• Joe Pace

Favorite Fictional Characters, #254: Stile


Stile is an idiot.

I've listed characters from two of Piers Anthony's fantasy/sci-fi series earlier on this list, Xanth and the Incarnations of Immortality. The third I'll include here I've also read multiple times, the Apprentice Adept series, beginning with Split Infinity (1980). This is probably Anthony's most comprehensive, sophisticated exercise in world-building, taking place on the deep-space, far-future world of Proton, a technologically-advanced human society existing in climate-controlled domes on the surface of an otherwise barren planet. it's a mining colony, providing the fuel-ore Protonite for the energy needs of the galaxy There are shades of Asimov in this setting, dependent on computers and robots to perform most tasks so that super-rich human Citizens can wallow in their wealth while not-rich, not-even-clothed human serfs can serve them. It's a complex system, and one that seems more believable than it did thirty years ago.


The saving grace of Proton's two-caste (three, if you count the robots) society is the Game, one of Anthony's most thrilling inventions. I've said it before - when the man was focused on creativity instead of vaguely unsettling soft-core titillation, he brought a 100-mph heater to the mound. The Game was the center of Proton life, it's culture and entertainment, the circuses by which Citizens appeased an oppressed serfdom. Imagine a Chuck E Cheese's, but with every game you can imagine and some you can't. Two competitors enter a booth, play out a short grid-game to determine the nature of their contest, and then it's dust-slide, or darts, or poetry composition, or tiddlywinks, or a marathon. You don't know when you show up what it will be. There are dilettantes and casual users, and then there are the gamesmen, the all-pros who compete to advance their ranking on their age-ladder. The top tiers would enter the annual grand Tourney, with the top prize emancipation from serf to Citizen.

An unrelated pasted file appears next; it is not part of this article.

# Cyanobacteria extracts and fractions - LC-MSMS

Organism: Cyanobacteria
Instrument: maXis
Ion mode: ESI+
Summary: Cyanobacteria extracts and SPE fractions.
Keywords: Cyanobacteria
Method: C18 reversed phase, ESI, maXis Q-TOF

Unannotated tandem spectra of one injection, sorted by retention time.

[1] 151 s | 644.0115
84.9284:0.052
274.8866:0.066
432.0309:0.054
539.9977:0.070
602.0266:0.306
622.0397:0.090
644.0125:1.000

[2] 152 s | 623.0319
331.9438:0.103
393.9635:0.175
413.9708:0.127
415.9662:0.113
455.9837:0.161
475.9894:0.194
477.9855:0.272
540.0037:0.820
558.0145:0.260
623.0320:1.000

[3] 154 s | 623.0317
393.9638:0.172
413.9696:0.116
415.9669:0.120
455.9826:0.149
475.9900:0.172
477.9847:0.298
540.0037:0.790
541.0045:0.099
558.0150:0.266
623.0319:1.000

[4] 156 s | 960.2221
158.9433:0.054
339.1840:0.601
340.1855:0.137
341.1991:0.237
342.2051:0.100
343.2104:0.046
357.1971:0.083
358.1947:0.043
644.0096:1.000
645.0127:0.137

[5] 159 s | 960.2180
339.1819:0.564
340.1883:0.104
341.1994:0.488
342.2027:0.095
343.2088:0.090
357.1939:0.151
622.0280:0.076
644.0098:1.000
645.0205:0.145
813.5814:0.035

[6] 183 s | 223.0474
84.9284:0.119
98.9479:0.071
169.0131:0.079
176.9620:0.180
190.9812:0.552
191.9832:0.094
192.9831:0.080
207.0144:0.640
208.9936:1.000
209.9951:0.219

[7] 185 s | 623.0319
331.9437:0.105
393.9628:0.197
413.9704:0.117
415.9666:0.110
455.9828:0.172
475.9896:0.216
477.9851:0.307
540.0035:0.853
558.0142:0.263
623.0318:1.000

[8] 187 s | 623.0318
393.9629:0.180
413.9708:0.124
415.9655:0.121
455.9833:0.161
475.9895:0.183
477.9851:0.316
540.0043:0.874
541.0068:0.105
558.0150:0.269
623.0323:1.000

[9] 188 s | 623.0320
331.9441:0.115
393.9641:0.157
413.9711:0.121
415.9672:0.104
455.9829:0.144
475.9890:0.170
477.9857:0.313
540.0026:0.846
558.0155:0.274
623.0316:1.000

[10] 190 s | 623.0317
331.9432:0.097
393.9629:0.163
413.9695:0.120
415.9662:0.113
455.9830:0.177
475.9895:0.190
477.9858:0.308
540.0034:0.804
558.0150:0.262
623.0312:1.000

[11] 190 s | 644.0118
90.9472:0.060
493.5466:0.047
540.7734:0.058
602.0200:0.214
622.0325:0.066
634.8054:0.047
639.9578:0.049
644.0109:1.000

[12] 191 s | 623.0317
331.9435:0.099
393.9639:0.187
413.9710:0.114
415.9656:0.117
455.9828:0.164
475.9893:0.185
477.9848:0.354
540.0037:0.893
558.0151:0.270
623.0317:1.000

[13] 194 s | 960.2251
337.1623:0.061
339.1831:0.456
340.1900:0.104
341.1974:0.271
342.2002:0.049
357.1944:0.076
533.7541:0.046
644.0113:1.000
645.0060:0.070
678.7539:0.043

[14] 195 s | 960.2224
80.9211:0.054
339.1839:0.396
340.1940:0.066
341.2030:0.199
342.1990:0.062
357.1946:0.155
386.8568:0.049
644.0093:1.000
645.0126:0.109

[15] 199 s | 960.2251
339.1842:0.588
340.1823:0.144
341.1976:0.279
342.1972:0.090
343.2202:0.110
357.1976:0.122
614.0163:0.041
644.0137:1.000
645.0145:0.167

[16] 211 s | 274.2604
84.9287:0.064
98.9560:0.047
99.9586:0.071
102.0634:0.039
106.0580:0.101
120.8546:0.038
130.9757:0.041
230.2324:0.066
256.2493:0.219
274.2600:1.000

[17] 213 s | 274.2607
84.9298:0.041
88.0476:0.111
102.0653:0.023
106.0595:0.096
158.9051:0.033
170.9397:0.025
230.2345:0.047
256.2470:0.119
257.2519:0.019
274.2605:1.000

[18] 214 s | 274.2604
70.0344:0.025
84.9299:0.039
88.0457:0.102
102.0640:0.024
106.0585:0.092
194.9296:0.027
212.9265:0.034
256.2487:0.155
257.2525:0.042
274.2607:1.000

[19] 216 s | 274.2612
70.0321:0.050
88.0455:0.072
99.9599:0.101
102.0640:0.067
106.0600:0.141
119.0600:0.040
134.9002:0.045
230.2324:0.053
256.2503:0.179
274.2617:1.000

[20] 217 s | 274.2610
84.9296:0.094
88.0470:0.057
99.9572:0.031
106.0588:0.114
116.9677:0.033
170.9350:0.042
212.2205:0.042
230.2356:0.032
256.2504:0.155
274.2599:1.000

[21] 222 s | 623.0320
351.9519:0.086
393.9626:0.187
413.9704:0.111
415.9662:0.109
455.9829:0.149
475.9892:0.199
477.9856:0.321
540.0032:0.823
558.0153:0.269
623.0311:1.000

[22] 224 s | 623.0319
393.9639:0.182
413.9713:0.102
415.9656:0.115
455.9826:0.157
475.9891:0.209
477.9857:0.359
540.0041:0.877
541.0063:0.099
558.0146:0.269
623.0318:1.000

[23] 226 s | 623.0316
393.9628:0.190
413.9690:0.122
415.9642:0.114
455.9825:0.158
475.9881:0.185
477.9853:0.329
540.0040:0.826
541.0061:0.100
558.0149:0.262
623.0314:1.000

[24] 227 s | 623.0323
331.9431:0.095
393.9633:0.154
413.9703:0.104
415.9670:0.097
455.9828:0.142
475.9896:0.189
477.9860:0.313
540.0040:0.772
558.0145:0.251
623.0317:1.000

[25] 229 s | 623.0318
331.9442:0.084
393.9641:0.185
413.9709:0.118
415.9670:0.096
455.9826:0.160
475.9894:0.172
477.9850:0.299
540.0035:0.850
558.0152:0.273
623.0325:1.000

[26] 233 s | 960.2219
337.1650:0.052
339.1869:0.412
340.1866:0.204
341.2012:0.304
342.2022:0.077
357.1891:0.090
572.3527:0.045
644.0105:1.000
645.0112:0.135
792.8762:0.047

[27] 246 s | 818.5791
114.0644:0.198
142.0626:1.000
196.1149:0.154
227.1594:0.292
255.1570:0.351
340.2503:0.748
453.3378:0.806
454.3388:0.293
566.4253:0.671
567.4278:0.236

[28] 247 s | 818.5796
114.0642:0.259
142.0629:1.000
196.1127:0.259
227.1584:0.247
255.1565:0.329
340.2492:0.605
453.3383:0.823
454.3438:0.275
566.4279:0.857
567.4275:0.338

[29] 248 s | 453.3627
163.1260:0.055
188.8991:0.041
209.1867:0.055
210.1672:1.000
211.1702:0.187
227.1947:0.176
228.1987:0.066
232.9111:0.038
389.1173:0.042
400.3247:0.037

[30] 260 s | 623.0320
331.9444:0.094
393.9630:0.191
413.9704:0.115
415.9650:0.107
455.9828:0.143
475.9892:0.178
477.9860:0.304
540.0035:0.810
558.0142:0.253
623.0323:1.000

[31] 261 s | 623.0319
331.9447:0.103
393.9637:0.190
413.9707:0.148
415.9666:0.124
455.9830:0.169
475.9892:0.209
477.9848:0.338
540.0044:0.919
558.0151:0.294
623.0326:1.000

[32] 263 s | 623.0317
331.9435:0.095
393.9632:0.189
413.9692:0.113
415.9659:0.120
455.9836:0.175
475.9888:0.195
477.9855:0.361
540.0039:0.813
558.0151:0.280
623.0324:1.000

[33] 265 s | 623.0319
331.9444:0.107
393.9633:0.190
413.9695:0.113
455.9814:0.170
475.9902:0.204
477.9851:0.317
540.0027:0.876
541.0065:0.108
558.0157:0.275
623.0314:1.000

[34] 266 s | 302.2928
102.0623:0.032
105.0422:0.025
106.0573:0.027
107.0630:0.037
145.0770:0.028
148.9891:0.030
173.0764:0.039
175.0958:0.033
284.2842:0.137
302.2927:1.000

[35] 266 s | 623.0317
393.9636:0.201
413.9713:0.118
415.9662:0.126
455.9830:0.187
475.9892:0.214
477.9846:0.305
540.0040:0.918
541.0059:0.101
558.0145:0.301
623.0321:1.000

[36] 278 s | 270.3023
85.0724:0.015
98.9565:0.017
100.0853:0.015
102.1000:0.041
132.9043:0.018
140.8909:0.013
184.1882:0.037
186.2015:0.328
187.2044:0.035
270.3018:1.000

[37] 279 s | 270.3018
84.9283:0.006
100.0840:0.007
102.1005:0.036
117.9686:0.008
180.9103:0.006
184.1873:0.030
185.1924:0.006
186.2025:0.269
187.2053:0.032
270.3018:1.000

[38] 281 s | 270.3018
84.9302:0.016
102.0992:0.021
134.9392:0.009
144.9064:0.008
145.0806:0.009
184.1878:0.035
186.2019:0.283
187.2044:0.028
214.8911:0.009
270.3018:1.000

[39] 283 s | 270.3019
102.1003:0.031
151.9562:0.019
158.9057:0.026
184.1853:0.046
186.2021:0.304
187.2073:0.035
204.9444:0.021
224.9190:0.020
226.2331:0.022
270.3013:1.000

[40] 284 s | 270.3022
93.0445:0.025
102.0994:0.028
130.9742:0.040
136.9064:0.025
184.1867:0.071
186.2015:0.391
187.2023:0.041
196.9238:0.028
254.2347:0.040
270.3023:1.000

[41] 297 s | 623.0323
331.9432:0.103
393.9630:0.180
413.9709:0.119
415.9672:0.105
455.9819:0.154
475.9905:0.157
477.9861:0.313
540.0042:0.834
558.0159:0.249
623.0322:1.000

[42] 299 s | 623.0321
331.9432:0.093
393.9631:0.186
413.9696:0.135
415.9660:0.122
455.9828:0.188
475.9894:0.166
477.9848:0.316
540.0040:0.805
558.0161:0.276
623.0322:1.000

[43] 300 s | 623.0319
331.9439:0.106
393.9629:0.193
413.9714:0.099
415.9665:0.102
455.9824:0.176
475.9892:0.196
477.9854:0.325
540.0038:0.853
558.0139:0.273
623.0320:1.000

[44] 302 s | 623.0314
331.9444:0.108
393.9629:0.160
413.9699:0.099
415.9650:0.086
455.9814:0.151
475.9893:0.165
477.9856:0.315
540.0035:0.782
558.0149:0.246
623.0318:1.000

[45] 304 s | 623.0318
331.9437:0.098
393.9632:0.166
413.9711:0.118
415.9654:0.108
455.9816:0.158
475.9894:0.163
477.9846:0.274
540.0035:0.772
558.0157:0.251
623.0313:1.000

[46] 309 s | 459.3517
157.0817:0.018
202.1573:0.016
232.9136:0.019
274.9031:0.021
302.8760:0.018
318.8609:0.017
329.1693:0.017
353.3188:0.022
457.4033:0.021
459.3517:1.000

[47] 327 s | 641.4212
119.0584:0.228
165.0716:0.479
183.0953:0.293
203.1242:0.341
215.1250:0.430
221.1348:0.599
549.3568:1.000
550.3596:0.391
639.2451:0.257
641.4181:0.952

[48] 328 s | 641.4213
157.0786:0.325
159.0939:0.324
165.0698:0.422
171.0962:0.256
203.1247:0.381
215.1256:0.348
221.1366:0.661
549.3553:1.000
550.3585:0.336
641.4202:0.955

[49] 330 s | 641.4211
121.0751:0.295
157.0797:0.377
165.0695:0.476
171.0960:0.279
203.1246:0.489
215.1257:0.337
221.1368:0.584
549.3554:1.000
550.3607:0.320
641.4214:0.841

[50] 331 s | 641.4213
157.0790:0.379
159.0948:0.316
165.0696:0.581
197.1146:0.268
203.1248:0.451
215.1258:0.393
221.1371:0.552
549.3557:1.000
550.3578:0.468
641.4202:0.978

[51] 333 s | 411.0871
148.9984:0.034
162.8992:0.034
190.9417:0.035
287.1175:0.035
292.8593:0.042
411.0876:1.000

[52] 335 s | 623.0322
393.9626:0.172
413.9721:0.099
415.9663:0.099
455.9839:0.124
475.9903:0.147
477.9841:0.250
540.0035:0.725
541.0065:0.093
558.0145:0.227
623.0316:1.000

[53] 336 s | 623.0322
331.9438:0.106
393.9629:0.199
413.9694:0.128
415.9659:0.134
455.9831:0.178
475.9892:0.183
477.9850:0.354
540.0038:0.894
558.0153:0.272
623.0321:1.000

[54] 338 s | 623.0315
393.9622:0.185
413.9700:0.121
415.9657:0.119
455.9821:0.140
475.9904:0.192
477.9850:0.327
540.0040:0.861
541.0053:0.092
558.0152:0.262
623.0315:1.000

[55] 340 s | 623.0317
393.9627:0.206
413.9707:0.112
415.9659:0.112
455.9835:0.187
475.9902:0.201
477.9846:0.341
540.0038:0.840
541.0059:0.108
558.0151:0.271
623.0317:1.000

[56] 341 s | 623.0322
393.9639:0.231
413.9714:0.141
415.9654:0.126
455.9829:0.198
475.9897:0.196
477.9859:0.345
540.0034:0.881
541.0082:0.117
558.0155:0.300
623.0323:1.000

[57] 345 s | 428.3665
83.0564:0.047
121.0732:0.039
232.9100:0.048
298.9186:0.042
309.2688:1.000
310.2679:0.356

Enter Stile, one of the top players of his age. A world-class jockey, Stile is five-foot-nothing, acrobatic, smart, daring, and lucky. He's steadily working his way toward his own entry in the Tourney when his knees get lasered during a race, ending his riding career, and he gets mixed up in a deep conspiracy by the self-willed robots of Proton to undermine the aristocracy and advance their own interests. Oh, and this is when things get interesting - the planet Proton has a stunt-double, a cross-dimensional twin where magic and swords, unicorns and werewolves, hold sway instead of robots and science. Stile crosses the invisible curtain that bisects these worlds, and is plunged into another set of political challenges. This is Phaze, the fantasy sibling to Proton's science fiction, ruled by powerful mages called Adepts, known by their sorcery style and their identifying color. This is one of Anthony's most brilliant conceits, the juxtaposition of speculative modes, and it works almost flawlessly.


Stile exhibits courage, resourcefulness, and loyalty throughout the narrative that takes him through a battle against the Adepts while simultaneously attempting to win the Tourney. There's a great crisis coming, and he's in the middle of it. He's forced to make some truly awful choices (and suffice it to say, some really bad decisions), but Stile perseveres. He tough for a little guy, and maybe that's part of what I like about him. It really is some of Anthony's finest work, with his trademark insistence on well-understood hierarchies and social structures. And a hero who runs counter to them all.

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